Vaccines used to prevent poliomyelitis, commonly known as polio, is called Polio Vaccines. There are two types of polio vaccines. One is given by injection and uses inactivated poliovirus and another is given by mouth and uses weakened poliovirus. These two vaccines have eliminated polio from most of the world as recommended by World Health Organization. In 2015, there were 74 cases of polio in comparison of and estimated 350,000 cases in 1988. Although mild redness or pain may occur at the site of injection, the inactivated polio vaccines are very safe. Inactivated polio vaccine was the first polio vaccine, developed by Jonas Salk, and came into use in 1955. Albert Sabin developed the oral polio vaccine which came into commercial use in 1961. These vaccines are the most effective and safe medicines and they are on the World Health Organization’s list of essential medicines needed in a health system. As of 2014, the wholesale cost in the developing world is about 0.25 USD per dose for oral form and in between 25 and 50 USD for the inactivated form in the United States.



Jonas Edward Salk was an American medical researcher and virologist popular for discovering and developing polio vaccines. He tested his polio vaccine in many ways like on monkeys. He successfully vaccinated thousands of monkeys. He also used those monkeys as hosts to grow the virus so that he could make his vaccine. He found people who used to have polio but recovered and tested his vaccine by giving it to those people. Next, he tried it on volunteers who had never had polio before. Through all of the testing, no one got infected, in fact, they all began to produce antibodies, with people infected previously produced more antibodies. The Vaccine was "declared to be safe and effective." by Dr. Thomas Francis Jr. of the University of Michigan on April 12, 1955.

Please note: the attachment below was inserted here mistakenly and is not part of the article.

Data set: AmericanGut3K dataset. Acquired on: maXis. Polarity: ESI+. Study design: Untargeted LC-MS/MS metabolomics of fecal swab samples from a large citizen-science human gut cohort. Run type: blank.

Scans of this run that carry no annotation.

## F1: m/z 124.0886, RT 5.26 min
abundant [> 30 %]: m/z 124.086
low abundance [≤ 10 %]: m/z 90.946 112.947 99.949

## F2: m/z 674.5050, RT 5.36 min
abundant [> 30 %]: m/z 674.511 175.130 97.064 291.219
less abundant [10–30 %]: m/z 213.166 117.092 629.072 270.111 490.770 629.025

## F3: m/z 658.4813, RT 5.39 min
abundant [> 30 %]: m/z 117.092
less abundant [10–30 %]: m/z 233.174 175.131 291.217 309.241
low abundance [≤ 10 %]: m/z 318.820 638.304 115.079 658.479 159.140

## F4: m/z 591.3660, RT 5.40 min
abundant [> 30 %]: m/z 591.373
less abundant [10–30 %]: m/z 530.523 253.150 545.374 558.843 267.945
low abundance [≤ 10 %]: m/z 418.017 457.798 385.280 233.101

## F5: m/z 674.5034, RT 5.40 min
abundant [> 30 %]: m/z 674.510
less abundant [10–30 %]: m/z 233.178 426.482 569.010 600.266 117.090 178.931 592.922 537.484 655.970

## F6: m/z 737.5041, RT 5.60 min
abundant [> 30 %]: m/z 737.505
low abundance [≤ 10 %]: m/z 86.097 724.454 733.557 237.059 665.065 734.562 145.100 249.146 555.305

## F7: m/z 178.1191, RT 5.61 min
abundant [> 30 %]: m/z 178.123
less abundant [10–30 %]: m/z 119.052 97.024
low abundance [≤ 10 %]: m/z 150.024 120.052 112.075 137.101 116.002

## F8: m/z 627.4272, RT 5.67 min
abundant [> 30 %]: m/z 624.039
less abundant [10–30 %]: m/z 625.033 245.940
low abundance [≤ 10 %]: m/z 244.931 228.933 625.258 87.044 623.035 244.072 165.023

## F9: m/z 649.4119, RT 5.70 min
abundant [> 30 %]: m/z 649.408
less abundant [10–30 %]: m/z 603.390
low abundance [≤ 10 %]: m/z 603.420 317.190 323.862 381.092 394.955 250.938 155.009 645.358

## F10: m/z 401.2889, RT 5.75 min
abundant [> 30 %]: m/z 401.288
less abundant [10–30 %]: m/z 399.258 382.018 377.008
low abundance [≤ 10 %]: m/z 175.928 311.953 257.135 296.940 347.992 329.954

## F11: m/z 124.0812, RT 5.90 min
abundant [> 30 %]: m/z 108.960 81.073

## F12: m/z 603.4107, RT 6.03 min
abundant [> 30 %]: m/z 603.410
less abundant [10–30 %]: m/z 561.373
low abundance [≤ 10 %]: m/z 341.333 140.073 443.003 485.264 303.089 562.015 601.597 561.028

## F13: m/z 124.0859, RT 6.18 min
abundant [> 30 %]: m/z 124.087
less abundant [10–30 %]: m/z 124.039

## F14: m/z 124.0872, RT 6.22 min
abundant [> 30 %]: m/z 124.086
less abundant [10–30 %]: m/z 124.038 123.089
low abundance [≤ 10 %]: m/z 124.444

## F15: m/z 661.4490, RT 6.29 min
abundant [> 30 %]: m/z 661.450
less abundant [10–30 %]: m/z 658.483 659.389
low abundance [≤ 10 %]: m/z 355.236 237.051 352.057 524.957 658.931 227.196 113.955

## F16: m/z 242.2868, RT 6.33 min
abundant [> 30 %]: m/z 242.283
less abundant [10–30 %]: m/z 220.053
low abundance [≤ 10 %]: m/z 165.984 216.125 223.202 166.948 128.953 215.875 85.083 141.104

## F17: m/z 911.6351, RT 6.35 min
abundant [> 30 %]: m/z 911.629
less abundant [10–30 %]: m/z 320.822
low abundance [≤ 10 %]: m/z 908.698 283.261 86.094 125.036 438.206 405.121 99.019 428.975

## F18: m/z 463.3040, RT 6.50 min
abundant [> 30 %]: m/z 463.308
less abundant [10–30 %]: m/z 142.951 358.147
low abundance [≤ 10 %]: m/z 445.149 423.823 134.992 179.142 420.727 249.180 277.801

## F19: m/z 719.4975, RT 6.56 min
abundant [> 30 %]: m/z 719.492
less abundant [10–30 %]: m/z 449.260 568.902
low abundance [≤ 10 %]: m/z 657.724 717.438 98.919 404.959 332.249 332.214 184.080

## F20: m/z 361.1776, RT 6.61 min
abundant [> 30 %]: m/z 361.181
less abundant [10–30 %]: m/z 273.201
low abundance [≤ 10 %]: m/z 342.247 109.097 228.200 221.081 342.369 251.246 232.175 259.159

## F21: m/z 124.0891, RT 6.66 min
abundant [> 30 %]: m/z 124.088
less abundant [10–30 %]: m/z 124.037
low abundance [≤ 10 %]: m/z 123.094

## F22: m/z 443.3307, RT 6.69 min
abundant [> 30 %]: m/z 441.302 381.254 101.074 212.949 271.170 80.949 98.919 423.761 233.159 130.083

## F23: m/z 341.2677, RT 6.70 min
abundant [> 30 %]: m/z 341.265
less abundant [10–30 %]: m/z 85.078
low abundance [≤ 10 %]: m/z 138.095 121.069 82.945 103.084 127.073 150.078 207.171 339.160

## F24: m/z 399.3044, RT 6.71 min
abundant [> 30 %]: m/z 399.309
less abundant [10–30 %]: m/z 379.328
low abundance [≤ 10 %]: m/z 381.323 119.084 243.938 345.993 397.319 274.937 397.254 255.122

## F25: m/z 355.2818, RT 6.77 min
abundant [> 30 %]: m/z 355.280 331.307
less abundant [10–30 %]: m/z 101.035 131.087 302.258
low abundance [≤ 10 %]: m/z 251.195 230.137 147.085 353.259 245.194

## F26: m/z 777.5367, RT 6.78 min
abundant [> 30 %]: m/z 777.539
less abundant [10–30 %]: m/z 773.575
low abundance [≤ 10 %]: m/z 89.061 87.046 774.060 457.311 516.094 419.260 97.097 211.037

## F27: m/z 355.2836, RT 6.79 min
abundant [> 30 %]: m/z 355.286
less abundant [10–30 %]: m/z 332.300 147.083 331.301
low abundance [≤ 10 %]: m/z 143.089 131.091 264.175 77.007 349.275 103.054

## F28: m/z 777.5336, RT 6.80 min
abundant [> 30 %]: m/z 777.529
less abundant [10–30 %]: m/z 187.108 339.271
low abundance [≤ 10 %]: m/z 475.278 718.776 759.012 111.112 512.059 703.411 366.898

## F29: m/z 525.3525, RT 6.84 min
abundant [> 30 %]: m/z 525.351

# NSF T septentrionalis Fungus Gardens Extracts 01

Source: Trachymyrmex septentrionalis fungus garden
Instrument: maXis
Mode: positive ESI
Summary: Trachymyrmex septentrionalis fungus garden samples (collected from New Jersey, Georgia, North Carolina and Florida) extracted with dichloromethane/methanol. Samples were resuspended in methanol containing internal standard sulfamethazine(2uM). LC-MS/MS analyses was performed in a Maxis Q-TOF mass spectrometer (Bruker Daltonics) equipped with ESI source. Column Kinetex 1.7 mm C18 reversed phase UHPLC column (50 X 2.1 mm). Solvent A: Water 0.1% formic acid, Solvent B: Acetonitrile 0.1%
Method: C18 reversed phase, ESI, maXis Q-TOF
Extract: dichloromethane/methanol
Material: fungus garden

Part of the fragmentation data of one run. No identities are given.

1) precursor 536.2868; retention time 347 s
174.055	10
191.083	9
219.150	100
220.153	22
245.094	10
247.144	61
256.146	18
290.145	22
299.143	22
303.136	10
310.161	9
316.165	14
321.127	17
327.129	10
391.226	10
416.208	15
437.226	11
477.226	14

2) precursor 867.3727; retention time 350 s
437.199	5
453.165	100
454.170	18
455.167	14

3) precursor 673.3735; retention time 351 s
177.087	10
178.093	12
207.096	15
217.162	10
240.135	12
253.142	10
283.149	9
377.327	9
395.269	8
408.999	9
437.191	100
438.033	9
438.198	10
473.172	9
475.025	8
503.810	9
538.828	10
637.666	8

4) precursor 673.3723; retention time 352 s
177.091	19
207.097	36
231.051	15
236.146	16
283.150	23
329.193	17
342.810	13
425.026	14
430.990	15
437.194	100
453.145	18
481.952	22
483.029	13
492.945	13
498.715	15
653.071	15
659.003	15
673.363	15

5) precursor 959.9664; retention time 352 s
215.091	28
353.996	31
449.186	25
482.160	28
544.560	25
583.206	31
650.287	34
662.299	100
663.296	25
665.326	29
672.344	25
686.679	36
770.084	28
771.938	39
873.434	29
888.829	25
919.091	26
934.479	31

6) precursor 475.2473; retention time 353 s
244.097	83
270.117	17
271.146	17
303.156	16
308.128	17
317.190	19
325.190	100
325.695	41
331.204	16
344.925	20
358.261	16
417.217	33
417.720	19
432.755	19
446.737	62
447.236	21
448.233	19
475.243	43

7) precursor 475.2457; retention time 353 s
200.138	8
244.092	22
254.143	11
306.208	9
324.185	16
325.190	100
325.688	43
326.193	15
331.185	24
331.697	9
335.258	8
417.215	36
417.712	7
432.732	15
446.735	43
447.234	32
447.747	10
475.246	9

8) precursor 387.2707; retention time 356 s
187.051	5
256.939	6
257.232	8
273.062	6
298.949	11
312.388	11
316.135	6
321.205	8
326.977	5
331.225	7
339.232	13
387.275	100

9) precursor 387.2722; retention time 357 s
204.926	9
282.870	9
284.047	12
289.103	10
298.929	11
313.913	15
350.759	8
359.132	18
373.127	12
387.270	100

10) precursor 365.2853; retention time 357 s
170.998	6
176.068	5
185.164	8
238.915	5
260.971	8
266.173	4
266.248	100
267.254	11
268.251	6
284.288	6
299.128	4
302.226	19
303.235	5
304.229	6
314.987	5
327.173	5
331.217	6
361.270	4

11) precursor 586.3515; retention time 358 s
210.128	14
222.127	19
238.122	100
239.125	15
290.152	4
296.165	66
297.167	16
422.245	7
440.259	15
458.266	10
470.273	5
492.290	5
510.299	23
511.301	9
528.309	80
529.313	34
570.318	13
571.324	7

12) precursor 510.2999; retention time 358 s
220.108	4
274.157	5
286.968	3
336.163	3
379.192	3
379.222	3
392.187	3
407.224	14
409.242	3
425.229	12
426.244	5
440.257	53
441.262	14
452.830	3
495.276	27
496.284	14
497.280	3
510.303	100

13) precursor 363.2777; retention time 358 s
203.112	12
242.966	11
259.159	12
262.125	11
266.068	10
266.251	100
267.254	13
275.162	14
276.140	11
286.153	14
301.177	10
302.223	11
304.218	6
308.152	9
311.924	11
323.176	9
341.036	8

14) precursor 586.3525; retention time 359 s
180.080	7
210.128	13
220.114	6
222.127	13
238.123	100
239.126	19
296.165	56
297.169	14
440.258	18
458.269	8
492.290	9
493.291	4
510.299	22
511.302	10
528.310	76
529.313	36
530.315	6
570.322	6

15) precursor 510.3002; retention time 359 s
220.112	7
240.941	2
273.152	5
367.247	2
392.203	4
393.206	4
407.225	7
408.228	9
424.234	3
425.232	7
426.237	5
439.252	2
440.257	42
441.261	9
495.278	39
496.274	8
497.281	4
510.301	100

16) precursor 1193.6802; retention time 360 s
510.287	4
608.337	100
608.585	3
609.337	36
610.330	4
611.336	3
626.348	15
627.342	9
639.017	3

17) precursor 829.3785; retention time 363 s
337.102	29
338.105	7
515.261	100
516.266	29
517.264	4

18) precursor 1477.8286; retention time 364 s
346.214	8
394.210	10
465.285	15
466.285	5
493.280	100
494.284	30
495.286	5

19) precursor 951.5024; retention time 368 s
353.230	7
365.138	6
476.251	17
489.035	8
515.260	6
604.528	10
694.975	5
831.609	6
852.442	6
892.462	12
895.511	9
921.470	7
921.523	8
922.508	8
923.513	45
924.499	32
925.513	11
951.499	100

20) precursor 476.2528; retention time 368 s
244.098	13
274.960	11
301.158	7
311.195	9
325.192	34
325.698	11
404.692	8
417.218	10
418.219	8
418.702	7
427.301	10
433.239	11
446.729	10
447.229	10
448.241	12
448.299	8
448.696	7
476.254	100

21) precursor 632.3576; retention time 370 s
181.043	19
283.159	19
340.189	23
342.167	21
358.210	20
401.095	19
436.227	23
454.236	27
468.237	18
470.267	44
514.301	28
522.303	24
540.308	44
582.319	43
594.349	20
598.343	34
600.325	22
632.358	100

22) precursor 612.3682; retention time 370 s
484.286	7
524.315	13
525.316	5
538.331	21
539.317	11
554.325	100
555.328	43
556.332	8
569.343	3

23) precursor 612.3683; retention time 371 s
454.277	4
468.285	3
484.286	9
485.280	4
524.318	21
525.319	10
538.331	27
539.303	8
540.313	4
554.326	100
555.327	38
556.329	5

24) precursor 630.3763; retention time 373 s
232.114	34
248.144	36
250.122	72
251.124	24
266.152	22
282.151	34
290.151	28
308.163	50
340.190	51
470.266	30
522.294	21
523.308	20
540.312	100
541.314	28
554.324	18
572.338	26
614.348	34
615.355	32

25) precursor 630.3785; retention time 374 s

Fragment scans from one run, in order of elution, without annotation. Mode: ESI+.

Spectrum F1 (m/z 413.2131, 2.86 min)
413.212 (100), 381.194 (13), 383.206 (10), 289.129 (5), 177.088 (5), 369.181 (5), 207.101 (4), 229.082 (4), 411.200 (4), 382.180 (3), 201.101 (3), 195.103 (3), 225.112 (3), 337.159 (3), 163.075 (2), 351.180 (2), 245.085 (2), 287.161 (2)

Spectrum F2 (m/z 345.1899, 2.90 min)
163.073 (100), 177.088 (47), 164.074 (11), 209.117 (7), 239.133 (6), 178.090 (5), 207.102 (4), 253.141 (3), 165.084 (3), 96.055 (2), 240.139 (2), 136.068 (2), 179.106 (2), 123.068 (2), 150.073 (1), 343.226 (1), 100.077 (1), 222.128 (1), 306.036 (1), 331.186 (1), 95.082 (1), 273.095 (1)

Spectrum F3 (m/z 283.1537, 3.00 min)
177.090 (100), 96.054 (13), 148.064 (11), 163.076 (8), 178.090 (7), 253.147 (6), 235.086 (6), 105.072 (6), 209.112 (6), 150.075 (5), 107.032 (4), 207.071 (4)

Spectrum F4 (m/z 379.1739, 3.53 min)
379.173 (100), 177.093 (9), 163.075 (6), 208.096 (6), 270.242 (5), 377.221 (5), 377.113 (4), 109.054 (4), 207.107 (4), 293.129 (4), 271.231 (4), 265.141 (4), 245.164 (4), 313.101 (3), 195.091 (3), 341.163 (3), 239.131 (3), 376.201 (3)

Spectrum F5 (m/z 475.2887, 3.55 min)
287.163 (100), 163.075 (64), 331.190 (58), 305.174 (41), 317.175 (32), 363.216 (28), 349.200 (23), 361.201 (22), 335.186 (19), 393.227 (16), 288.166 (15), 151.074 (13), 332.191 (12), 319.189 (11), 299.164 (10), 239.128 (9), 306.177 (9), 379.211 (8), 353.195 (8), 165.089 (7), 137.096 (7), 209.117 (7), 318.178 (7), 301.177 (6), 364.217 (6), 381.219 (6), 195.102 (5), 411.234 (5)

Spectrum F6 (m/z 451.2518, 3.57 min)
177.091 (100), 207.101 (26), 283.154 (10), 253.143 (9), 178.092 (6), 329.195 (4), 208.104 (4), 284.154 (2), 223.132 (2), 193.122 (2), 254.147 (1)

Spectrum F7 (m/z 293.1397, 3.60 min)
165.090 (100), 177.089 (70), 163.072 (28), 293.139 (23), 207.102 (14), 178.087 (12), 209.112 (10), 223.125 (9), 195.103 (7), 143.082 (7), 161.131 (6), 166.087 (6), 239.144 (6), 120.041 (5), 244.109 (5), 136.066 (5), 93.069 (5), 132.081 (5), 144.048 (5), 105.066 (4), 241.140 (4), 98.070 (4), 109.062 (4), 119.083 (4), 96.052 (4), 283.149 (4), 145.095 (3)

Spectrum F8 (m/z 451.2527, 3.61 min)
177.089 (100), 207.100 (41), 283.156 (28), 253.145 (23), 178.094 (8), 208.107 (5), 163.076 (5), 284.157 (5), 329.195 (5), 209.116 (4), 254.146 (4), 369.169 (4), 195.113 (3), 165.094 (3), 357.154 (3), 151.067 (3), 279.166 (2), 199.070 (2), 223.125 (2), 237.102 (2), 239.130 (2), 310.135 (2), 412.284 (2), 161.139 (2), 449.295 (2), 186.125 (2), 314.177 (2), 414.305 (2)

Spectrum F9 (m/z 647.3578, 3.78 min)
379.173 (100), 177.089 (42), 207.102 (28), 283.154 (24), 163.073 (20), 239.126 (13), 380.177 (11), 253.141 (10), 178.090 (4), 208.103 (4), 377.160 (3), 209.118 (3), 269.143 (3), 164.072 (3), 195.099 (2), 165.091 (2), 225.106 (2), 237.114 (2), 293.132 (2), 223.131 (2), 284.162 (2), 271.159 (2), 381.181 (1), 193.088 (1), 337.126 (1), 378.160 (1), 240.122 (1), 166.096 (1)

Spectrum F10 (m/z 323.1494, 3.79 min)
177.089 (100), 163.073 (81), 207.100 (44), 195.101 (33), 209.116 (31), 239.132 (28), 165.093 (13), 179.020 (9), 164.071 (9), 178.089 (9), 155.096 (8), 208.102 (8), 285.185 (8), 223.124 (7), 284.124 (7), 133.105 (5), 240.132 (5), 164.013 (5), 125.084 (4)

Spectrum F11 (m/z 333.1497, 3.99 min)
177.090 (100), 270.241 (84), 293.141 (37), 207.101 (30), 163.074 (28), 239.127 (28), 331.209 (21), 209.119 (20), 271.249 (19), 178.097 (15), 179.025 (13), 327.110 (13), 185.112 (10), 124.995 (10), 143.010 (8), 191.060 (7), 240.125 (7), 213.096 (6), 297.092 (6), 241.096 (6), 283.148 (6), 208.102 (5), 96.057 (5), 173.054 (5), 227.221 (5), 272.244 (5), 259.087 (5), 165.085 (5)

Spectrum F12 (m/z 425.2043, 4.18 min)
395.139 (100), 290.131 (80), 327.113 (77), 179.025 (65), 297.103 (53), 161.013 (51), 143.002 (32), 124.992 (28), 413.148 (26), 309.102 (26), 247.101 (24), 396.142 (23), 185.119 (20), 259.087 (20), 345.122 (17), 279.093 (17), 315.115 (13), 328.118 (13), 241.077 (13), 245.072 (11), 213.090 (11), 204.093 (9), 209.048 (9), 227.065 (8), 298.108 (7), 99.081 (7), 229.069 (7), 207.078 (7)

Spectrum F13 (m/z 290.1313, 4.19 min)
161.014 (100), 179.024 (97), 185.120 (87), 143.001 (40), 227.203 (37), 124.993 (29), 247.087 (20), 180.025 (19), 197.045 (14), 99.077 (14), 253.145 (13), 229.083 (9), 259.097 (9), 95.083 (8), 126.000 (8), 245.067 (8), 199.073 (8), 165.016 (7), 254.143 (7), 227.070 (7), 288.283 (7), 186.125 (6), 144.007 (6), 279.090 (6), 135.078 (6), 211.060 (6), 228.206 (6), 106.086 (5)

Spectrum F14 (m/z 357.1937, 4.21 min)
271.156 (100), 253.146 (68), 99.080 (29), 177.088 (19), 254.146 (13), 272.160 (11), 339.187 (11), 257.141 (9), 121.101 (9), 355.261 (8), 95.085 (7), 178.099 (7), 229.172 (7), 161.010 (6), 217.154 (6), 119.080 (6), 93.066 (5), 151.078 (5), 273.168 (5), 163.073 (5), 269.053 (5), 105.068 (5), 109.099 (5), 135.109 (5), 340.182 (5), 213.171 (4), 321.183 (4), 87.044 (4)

Albert Bruce Sabin was best known for developing the oral polio vaccine. The sabin vaccine contains weakened forms of strains of polio viruses. Salk’s vaccine didn’t prevent the initial intestinal infection. The vaccine developed by Sabin is easy to give and its effect lasts longer. In late 1954, Sabin, at the Chillicothe Ohio Reformatory, first tested his live attenuated oral vaccine. The oral vaccine broke the chain of transmission of the virus as sabin had discovered that the poliovirus multiplied and attack in the intestine. It also allowed for the possibility that polio might be eradicated. Sabin also investigated possible links between viruses and cancer and developed vaccines against other viral diseases.